Art isn’t always a viable business, as it’s hard to estimate how many paintings you can sell, whereas booze, on the other hand, is pretty easy to quantify, notes Jeronimo co-owner Andrew Hyde. “In the past, people would come for the art opening and had little reason to come back,” he adds about the hidden bar space that opened in a historical building in the Casco Viejo area of Panama City in December of 2014.
Hyde says the bar built its customer base by filming people making “shush” noises outside and letting others stumble upon the establishment in the back of the gallery. Initially locals had a tough time digesting the concept of a speakeasy in a country that hasn’t been through Prohibition. However, thanks to a large expat customer base, the concept was soon understood and embraced, he says.
What’s Old Is New
The building is a conglomeration of four buildings dating to the 1700s and 1800s, on top of a hill with a baroque 1914 façade. While Hyde notes that many bars in Panama can be loud, Jeronimo is a place for conversation. The lounge tables spill into the gallery, so guests can imbibe alongside the art. The space holds a maximum of 150 guests, and when it gets too crowded, Hyde and his team control throngs by charging at the door.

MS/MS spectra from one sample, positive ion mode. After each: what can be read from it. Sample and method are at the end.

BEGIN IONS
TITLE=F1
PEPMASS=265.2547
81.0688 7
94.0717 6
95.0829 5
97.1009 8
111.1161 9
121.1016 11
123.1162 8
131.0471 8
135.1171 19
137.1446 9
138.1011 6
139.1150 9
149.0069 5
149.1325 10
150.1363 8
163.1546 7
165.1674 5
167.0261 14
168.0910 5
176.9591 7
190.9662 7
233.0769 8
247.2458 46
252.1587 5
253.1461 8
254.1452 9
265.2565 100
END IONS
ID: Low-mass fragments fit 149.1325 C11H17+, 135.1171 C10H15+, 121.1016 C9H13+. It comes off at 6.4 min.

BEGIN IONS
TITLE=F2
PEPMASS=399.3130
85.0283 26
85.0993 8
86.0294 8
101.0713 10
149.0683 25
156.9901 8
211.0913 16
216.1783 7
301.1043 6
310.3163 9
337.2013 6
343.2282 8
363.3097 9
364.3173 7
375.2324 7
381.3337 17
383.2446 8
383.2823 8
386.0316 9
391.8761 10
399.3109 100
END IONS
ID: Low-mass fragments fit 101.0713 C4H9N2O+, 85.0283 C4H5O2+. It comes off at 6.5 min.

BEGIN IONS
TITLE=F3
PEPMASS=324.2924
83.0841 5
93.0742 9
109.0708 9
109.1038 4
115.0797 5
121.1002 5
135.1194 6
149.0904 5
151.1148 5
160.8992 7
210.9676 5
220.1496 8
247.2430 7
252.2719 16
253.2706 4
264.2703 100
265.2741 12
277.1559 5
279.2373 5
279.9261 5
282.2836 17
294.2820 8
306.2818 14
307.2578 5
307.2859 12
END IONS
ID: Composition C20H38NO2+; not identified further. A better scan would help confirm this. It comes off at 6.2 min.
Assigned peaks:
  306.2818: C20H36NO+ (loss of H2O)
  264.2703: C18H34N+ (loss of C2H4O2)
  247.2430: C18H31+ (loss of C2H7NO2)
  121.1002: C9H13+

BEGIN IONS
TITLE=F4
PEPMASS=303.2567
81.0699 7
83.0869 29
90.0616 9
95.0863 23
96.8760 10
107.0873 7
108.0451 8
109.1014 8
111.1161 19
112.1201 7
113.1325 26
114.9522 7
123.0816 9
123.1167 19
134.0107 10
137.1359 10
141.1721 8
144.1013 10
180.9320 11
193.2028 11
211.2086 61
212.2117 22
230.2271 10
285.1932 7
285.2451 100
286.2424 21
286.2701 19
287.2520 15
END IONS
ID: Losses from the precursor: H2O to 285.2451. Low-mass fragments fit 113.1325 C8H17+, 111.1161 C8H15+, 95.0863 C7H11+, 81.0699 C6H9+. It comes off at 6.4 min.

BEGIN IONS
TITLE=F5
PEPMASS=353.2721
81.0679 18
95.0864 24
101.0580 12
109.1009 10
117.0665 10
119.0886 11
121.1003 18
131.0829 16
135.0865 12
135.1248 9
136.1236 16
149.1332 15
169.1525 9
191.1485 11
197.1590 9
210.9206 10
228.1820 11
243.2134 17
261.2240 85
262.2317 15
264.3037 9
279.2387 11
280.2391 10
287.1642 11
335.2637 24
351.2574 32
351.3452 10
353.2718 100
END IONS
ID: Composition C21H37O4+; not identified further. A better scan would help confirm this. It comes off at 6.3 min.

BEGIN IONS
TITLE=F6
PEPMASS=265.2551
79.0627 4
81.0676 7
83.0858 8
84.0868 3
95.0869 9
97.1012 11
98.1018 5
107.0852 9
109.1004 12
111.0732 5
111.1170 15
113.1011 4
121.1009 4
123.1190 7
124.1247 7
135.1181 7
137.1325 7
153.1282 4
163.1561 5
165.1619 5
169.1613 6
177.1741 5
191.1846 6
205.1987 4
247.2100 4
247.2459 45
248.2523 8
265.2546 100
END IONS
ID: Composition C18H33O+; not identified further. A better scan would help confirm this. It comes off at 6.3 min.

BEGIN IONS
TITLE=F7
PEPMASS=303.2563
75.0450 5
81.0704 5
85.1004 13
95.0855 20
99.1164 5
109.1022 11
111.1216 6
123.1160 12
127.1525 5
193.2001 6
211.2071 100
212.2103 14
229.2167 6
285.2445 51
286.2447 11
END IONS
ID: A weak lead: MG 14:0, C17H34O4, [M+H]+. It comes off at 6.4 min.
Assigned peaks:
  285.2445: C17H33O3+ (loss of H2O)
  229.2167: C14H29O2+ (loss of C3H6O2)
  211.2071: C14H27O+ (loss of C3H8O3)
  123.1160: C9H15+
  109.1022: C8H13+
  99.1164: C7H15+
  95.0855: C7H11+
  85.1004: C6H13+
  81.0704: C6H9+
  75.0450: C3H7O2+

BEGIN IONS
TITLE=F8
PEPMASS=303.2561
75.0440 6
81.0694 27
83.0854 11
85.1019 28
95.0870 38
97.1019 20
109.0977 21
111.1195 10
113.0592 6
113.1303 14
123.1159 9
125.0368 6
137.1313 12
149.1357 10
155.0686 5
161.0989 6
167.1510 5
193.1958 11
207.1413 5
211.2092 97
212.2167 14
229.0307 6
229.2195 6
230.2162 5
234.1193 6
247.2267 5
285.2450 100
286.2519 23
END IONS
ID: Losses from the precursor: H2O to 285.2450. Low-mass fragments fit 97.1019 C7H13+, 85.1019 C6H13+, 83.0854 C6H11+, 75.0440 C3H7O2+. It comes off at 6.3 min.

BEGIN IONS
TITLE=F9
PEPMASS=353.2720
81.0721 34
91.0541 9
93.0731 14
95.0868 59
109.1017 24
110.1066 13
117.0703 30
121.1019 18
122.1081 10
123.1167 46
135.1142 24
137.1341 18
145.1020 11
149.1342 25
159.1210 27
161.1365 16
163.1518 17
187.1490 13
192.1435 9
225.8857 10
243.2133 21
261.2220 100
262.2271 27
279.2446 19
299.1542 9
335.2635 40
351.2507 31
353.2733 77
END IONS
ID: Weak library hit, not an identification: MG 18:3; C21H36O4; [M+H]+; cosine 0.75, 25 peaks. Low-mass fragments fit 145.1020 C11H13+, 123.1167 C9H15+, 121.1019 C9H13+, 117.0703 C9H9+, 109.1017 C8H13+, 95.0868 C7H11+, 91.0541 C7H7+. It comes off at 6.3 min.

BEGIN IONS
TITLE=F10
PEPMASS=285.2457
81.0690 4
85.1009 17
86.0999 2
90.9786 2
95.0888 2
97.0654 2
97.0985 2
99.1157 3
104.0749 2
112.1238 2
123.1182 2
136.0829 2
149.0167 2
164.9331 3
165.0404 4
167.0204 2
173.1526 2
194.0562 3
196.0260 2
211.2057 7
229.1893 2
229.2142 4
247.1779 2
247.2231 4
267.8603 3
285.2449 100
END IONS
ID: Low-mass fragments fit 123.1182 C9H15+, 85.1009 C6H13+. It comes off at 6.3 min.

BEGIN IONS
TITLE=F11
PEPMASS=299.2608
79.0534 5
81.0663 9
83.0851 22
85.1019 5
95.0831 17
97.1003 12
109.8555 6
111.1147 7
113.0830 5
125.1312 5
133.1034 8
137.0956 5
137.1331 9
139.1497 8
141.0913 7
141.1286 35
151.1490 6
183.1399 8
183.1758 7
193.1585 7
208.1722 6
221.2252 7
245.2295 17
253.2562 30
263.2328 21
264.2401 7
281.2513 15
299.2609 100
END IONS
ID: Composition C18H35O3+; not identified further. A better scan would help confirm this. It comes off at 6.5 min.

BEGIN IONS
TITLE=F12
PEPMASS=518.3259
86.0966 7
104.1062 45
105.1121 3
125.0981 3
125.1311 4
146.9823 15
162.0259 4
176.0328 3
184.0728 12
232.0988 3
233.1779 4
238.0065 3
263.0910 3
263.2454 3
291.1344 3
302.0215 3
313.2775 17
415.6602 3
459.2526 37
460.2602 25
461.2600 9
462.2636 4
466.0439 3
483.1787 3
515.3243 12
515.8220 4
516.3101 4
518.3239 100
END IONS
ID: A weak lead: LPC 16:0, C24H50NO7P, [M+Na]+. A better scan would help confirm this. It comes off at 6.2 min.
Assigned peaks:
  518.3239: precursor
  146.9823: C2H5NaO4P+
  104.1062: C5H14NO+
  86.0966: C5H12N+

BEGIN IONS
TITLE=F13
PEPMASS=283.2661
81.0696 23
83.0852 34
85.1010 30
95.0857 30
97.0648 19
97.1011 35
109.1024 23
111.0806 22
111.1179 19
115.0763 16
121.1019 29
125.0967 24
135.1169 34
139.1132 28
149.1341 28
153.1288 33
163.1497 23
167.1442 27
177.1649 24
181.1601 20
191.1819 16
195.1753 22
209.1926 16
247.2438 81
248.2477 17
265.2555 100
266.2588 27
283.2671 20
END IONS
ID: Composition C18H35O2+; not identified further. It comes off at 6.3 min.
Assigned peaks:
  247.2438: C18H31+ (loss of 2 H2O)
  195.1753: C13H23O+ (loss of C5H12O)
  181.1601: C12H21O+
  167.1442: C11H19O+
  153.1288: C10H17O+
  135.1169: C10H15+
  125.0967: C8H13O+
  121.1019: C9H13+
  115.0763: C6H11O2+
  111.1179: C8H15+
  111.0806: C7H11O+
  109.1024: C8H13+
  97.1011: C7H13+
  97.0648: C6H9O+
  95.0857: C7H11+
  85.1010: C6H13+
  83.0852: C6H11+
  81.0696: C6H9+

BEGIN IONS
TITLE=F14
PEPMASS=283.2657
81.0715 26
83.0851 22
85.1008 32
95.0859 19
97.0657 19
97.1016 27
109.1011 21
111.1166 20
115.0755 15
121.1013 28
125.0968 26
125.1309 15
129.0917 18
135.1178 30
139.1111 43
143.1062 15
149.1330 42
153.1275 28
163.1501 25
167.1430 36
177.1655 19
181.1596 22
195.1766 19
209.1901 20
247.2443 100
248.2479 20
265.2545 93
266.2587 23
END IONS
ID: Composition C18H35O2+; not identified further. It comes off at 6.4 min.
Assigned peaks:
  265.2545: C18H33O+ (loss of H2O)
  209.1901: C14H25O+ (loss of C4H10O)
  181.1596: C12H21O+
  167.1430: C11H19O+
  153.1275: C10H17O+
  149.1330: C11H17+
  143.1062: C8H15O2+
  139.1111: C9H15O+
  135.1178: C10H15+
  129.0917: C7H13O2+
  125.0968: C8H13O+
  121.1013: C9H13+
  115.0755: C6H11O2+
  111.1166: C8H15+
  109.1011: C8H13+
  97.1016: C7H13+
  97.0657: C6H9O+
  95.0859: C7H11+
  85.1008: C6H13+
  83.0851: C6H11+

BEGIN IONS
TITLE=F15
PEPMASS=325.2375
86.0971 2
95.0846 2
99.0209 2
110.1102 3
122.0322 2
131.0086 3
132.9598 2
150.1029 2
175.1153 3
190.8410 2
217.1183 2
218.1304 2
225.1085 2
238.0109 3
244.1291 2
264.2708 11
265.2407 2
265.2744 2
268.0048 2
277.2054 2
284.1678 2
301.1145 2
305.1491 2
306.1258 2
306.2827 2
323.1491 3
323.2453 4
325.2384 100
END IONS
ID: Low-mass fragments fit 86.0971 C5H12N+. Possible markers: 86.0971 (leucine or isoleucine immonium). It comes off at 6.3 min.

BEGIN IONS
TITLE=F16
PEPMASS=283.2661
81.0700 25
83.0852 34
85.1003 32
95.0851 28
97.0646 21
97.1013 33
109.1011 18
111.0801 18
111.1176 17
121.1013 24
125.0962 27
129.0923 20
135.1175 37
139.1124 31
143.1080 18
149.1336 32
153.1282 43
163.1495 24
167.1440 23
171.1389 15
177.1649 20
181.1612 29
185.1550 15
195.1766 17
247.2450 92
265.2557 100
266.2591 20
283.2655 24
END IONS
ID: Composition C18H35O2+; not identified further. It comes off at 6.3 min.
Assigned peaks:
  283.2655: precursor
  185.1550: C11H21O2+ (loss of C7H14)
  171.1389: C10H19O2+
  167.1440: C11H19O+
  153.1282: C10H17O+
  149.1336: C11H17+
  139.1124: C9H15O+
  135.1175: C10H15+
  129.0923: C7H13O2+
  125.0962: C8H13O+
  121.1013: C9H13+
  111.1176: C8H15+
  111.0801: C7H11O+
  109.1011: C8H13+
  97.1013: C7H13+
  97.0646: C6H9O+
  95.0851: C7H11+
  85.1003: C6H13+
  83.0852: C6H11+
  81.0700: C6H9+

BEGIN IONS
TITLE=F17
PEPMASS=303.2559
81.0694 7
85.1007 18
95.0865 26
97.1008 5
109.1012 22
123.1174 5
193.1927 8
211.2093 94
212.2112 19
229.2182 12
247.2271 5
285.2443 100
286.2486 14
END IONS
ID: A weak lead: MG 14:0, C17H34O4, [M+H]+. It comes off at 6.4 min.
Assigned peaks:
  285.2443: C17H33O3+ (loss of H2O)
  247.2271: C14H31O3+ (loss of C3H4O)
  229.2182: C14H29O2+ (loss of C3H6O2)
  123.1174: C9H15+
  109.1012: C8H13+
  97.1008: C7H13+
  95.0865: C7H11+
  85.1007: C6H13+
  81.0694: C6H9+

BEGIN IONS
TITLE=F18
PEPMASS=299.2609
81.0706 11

There is no secret knock or password, but the bar’s presence is entirely hidden from the street. Getting a liquor license was challenging, he added, and Jeronimo, like other local bars, has to close at the city-designated time of 3AM.
Training staff in a city not known for mixology was the biggest challenge for Hyde. Bartenders, who wear suspenders and vests, had to be taught everything from the history of cocktails to how to shake a drink with a touch of showmanship.
“A developing country, by definition, is developing, so you really have to train staff.” Part of the training also focused on using local and freshly sourced ingredients, which isn’t always the case in Panama. Hyde and his team had some experience having run a pop-up, Berlin-style nightclub called Espacio Panama for six months in 2013.
He says the key to opening a speakeasy-like bar outside of top cocktail destinations is “having a secret space with a transition from front to back.” He adds that the environment also needs to be totally unique from a design perspective, so launching a tony bar in a strip mall might not be ideal, he notes, but then again it might be just the perfect hidden location.
The music needs to match the space, he says. Building the business doesn’t need to be so challenging either. He then says that once you court a core group of consumers, the customer base “grows organically.”